Maths is everywhere

It’s true, maths really is everywhere, and learning about it doesn’t happen just at school or nursery. Young children have lots of important mathematical experiences every day and there are lots of ways to help them begin to develop their mathematical skills. We all use maths many times a day. Numbers and shapes, measuring and solving problems are all needed for simple tasks like measuring out washing powder, making the right number of sandwiches for lunch or cutting a cake in equal portions. Young children need help to understand what maths is used for and you can do this by talking about the maths you use in your day-to-day routine. Show children how numbers, size, shape and pattern are important in your life by doing things like:

  • checking with them the bus number as it arrives
  • reading aloud the quantities printed on boxes and tins of food
  • pointing out the numbers on the clock
  • counting out the money at the check-out
  • finding the TV channel on the remote control together
  • talking about how things fit and tidying away toys into boxes.

Use everyday maths words. Children may not understand all the maths you use, but they can get to know maths words and numbers. If your family speaks several languages together, encourage the children to learn to count in all of those languages. This will help their understanding about number. Children who are confident with counting get off to a good start in maths.

How do children learn maths?

All parents and carers of small babies know that singing songs and playing at finger rhymes and games quickly grabs their interest. The repetition in these rhymes means that even quite young toddlers soon pick up the words and will join in the chorus with you as they begin to get a feel for a pattern. In finger plays, where you wriggle fingers or toes, babies learn that one movement matches one sound. Babies from as young as four to five months love playing peek-aboo.

If you count “1, 2, 3, boo!” they begin to remember the sequence of word sounds and know when the “boo!” is coming, so will laugh in anticipation. You can see toddlers’ skill with maths develop when they concentrate on a sorting task, perhaps when playing with the fridge magnets. They organise the magnets as they count, rearrange and recount them or sort them into lines. When children start school the games they play become more complicated, involving rules, dice and cards. And while playing these games – whether Snakes and Ladders, Snap or Happy Families – children are learning valuable maths skills such as adding up and reading numbers.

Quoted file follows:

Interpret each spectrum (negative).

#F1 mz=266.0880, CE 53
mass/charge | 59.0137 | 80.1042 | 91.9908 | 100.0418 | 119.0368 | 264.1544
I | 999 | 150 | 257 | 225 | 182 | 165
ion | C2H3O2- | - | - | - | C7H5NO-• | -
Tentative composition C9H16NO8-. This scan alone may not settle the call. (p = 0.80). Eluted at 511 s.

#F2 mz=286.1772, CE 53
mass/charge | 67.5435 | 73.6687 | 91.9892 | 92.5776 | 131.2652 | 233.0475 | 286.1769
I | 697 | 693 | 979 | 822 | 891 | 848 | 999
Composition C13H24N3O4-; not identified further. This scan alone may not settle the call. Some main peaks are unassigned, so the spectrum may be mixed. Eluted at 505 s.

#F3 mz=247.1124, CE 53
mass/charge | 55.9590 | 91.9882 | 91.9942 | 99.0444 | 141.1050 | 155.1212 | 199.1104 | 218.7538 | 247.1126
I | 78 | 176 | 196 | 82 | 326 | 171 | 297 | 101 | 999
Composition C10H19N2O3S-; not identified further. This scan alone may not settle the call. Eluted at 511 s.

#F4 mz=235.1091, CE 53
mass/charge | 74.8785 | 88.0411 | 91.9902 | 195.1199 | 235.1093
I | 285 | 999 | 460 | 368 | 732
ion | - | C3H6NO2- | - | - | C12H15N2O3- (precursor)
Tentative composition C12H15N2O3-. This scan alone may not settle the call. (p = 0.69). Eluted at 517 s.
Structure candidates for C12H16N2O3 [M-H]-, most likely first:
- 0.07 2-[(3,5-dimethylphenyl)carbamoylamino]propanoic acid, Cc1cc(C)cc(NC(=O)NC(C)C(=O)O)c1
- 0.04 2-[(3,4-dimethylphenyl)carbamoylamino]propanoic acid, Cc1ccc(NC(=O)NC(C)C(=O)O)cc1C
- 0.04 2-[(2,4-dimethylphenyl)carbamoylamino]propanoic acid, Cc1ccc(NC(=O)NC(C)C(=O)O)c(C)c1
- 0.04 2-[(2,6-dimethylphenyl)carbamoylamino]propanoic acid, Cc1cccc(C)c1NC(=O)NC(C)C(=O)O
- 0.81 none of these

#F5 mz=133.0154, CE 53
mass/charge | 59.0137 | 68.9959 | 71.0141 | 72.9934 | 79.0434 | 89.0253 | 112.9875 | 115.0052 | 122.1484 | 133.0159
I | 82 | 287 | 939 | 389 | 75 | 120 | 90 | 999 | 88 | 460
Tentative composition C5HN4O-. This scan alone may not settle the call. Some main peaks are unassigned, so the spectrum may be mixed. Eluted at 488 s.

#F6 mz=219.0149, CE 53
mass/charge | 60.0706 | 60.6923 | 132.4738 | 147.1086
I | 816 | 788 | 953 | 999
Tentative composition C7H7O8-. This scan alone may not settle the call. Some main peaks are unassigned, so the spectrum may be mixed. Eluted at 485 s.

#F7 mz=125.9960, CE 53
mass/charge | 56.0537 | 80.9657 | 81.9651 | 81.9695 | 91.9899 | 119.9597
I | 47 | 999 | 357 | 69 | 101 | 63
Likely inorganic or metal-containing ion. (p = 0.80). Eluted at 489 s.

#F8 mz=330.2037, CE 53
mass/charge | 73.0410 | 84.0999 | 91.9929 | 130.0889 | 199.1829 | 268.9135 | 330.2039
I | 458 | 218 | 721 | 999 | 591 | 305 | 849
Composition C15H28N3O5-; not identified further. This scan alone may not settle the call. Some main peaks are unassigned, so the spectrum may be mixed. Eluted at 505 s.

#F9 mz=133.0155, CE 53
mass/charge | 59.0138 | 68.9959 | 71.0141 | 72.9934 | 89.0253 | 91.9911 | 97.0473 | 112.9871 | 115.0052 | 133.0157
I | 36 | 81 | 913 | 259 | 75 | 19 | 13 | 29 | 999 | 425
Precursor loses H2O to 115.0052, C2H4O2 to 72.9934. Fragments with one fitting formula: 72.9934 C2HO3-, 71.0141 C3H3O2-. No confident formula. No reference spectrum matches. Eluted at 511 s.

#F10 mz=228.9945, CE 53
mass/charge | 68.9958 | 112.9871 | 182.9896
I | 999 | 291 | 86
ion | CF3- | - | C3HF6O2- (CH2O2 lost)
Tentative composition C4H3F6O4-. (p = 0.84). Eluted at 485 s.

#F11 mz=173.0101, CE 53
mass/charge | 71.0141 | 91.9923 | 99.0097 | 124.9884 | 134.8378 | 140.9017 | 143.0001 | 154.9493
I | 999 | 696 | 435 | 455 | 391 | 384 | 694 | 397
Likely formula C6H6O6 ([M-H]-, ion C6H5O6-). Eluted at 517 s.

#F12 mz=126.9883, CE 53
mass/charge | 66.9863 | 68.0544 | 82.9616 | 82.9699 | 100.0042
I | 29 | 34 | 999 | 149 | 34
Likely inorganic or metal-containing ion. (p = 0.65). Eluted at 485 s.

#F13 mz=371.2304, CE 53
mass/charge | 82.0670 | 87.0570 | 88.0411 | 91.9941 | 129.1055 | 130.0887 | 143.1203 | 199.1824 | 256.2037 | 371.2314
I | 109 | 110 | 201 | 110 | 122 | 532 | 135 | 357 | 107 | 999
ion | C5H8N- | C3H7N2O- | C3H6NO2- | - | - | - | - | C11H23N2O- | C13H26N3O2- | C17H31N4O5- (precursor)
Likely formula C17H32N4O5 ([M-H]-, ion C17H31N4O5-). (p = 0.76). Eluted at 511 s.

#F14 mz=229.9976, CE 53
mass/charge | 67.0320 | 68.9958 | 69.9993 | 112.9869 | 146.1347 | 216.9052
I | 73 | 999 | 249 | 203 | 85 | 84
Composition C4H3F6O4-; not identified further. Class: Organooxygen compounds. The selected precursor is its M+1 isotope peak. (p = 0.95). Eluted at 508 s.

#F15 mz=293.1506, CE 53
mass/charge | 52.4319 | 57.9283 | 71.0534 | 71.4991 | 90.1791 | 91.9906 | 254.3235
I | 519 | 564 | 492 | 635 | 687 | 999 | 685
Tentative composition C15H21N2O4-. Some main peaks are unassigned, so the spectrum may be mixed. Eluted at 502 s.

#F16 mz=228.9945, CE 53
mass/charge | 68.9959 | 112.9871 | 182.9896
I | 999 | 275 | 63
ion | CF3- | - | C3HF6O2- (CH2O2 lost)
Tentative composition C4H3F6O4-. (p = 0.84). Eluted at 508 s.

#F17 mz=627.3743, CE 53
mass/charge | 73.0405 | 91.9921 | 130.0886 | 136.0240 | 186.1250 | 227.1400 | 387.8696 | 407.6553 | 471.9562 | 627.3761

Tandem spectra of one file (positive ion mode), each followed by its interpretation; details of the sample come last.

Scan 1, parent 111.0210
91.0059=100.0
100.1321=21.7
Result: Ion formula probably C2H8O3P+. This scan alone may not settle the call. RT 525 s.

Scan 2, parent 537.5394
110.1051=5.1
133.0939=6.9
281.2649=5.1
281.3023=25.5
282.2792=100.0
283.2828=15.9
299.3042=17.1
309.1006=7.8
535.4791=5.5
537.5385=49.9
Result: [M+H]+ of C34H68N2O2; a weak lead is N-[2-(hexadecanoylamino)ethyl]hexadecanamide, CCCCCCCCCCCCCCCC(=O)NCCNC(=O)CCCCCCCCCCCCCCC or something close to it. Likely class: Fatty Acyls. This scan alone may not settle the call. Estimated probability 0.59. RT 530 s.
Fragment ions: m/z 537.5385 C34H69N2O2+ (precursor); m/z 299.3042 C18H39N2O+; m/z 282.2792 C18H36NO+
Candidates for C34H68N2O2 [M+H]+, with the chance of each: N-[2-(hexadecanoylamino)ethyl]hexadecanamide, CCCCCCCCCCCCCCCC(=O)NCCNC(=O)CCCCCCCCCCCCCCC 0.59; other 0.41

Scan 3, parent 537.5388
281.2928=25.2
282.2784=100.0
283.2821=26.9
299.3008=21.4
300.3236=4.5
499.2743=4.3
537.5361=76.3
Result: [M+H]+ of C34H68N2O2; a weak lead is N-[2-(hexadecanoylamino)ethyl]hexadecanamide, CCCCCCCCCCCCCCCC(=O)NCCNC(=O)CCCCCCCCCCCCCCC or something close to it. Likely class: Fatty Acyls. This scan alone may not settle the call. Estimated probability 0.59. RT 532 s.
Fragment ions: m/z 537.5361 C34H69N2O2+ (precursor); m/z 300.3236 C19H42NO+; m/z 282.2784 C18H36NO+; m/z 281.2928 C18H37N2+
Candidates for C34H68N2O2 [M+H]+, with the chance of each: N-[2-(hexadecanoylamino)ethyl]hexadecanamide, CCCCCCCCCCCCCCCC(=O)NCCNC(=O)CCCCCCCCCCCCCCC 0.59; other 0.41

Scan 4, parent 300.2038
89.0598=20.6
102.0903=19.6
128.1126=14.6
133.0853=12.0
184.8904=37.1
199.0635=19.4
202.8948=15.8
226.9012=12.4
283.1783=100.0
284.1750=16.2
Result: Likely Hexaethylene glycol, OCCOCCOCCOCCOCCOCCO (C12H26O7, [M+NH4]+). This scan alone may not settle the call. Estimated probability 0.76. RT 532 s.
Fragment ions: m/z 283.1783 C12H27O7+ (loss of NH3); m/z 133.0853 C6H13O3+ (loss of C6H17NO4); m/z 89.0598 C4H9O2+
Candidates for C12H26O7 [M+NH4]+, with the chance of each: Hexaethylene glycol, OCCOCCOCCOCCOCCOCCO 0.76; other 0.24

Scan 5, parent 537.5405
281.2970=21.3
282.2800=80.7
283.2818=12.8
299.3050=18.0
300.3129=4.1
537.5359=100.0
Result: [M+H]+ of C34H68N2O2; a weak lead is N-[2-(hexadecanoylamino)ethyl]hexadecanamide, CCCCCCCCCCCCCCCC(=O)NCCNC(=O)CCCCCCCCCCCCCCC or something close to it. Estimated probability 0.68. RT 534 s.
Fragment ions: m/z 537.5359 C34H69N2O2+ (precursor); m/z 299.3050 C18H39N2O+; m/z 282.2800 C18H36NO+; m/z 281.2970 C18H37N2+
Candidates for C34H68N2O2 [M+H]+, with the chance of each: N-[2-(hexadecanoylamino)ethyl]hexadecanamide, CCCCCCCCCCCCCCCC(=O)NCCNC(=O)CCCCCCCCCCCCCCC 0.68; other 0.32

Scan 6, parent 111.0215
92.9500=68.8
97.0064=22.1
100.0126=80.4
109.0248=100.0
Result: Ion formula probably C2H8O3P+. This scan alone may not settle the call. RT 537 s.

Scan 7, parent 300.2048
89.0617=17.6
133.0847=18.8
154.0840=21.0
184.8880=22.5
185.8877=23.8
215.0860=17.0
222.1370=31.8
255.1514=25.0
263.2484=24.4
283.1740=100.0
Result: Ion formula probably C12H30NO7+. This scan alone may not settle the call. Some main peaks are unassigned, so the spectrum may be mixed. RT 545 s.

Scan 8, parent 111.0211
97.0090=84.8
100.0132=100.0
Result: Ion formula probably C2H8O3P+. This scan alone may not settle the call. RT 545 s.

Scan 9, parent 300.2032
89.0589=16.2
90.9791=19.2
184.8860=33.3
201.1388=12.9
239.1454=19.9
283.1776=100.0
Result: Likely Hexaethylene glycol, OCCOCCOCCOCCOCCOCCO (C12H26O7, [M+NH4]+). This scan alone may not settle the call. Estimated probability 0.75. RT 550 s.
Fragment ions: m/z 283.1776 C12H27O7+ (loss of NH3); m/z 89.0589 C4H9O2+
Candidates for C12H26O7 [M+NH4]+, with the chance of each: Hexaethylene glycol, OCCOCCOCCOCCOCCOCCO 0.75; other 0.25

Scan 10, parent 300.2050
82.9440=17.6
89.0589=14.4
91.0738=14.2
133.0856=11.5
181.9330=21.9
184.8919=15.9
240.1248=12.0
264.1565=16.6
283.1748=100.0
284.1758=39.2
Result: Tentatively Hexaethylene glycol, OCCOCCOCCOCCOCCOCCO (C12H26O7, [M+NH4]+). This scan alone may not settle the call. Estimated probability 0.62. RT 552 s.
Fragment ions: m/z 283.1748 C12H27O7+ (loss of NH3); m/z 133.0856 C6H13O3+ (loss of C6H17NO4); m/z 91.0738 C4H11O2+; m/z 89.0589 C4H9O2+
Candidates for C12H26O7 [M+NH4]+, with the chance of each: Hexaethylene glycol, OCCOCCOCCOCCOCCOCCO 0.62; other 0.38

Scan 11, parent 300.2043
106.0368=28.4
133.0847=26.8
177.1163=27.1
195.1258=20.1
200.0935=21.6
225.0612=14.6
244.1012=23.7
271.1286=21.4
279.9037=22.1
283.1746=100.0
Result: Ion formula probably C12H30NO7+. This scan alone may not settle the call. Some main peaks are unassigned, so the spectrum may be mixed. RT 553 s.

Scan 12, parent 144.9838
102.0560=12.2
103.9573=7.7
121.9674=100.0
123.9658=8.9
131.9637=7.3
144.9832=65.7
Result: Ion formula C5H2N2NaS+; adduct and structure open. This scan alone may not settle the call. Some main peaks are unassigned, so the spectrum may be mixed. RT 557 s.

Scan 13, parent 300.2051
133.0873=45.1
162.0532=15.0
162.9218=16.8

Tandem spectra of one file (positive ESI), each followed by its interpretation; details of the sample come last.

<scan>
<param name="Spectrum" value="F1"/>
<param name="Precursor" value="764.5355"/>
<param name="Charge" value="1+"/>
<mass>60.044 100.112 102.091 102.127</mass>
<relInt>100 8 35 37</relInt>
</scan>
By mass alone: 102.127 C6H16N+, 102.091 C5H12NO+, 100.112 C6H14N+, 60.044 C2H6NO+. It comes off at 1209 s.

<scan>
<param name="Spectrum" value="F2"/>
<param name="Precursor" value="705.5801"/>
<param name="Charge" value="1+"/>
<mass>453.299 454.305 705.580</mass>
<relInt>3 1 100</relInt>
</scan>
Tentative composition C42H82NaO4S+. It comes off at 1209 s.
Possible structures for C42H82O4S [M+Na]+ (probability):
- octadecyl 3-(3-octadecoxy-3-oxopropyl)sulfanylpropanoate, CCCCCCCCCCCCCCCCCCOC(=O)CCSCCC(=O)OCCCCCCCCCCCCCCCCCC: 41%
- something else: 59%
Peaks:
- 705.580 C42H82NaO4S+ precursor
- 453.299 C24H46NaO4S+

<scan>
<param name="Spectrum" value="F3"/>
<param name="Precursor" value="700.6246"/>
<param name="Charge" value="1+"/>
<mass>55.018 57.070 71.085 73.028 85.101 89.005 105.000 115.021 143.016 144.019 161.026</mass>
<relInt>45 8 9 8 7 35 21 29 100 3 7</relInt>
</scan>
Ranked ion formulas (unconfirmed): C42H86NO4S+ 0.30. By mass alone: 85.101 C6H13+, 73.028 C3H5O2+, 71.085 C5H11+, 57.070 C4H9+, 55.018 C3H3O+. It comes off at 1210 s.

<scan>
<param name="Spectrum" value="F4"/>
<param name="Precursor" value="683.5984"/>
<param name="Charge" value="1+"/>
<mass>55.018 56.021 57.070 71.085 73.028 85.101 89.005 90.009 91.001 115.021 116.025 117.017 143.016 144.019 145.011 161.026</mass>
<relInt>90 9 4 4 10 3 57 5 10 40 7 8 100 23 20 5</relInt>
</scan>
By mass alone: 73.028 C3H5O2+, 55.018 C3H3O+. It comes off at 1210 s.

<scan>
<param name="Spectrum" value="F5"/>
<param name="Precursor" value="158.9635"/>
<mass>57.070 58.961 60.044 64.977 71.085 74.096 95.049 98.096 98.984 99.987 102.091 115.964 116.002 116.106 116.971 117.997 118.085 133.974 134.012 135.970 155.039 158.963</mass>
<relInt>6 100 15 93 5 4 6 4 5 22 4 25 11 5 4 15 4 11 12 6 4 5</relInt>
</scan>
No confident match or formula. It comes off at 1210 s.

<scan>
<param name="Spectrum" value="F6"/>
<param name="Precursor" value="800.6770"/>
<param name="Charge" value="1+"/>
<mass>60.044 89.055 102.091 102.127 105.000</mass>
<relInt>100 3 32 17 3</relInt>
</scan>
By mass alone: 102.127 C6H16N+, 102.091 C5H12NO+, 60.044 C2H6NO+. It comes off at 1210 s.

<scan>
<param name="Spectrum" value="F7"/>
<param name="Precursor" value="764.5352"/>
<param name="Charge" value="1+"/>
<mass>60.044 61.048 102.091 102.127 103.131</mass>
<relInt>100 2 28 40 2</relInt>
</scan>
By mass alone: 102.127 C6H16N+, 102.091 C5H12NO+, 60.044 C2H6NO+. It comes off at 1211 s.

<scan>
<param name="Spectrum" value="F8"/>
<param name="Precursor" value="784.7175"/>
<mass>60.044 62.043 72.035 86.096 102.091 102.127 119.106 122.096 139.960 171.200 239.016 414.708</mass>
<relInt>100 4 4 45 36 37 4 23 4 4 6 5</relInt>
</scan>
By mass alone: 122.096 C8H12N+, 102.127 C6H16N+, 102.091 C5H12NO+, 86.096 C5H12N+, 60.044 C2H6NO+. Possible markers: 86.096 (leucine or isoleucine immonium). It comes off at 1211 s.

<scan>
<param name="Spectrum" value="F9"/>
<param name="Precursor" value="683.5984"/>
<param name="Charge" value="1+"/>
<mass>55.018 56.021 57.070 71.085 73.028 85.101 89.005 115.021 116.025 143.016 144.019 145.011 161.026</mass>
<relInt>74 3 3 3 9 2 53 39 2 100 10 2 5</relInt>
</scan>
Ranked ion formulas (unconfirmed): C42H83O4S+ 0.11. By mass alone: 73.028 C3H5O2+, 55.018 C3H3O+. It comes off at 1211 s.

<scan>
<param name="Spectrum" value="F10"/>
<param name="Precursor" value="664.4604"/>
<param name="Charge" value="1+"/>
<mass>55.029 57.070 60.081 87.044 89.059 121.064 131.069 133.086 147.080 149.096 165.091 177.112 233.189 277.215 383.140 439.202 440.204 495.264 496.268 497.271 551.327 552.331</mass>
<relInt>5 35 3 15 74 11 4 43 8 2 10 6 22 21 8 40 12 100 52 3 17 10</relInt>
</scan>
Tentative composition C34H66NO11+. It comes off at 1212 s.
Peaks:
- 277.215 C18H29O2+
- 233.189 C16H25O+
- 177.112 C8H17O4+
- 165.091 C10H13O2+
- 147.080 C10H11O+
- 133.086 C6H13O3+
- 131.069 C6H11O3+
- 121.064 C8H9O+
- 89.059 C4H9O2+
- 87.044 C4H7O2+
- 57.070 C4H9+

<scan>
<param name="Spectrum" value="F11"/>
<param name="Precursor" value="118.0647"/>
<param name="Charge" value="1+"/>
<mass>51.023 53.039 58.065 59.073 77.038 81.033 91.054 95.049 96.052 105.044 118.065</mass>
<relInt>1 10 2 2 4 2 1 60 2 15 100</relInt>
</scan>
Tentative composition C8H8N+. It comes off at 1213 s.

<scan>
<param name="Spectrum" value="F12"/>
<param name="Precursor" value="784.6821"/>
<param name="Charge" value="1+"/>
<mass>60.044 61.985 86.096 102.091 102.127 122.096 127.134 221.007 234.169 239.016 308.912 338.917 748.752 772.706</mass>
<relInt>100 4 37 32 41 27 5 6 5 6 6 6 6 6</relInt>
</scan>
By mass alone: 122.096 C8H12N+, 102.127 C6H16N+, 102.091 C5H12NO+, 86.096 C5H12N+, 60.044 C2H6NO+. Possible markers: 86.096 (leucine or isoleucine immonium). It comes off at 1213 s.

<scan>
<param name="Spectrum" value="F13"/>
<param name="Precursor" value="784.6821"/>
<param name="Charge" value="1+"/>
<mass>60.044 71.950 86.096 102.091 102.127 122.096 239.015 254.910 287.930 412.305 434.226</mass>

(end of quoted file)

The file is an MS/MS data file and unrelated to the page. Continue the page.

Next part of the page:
Maths learning at different stages

Here is a rough guide to the age at which children learn particular maths skills. Remember that different children develop at different rates and that some learn maths in a different order.

Babies and toddlers

Babies learn first about the space they are in. Then they learn about the order of events and begin to predict what will happen next. They also start to hear and use number names. From 18 months onwards, most toddlers will be learning:

  • some number words
  • their birthday number: “I’m 2”
  • pairs of shoes
  • the sequence “1, 2, 3” linked to something they can see
  • how to sort out similar objects
  • some position words, such as “in”, “on top”, “behind”
  • how to build with four to six blocks
  • how to post shapes.

Children age three to four

Children slowly understand more about numbers, shapes and measurement. They may be able to say the numbers up to nearly 10, but only be able to count a small number of objects. Children need plenty of practical experiences to link what they can see, hear and feel with the idea of using numbers. So, at this time children will be learning to:

  • say “1, 2, 3, 4…” up to 10
  • count up to 10 objects, put them in different patterns and count again
  • recognise the written numbers 1, 2, 3, 4… up to 9
  • use words to compare things, such as “more”, “less”, “greater”, “smaller”
  • make simple patterns and talk about them
  • name shapes such as a circle, square, triangle
  • use words to describe where things are, such as “over”, “under”, “next to”.

Up to age eight

During their first few years at primary school, children learn to count up to the hundreds, add and take away, talk about shapes and use measures. They still need to handle things so that the maths is real and makes sense to them. By about the age of seven to eight they will be learning to:

  • count to, read and write numbers up to 100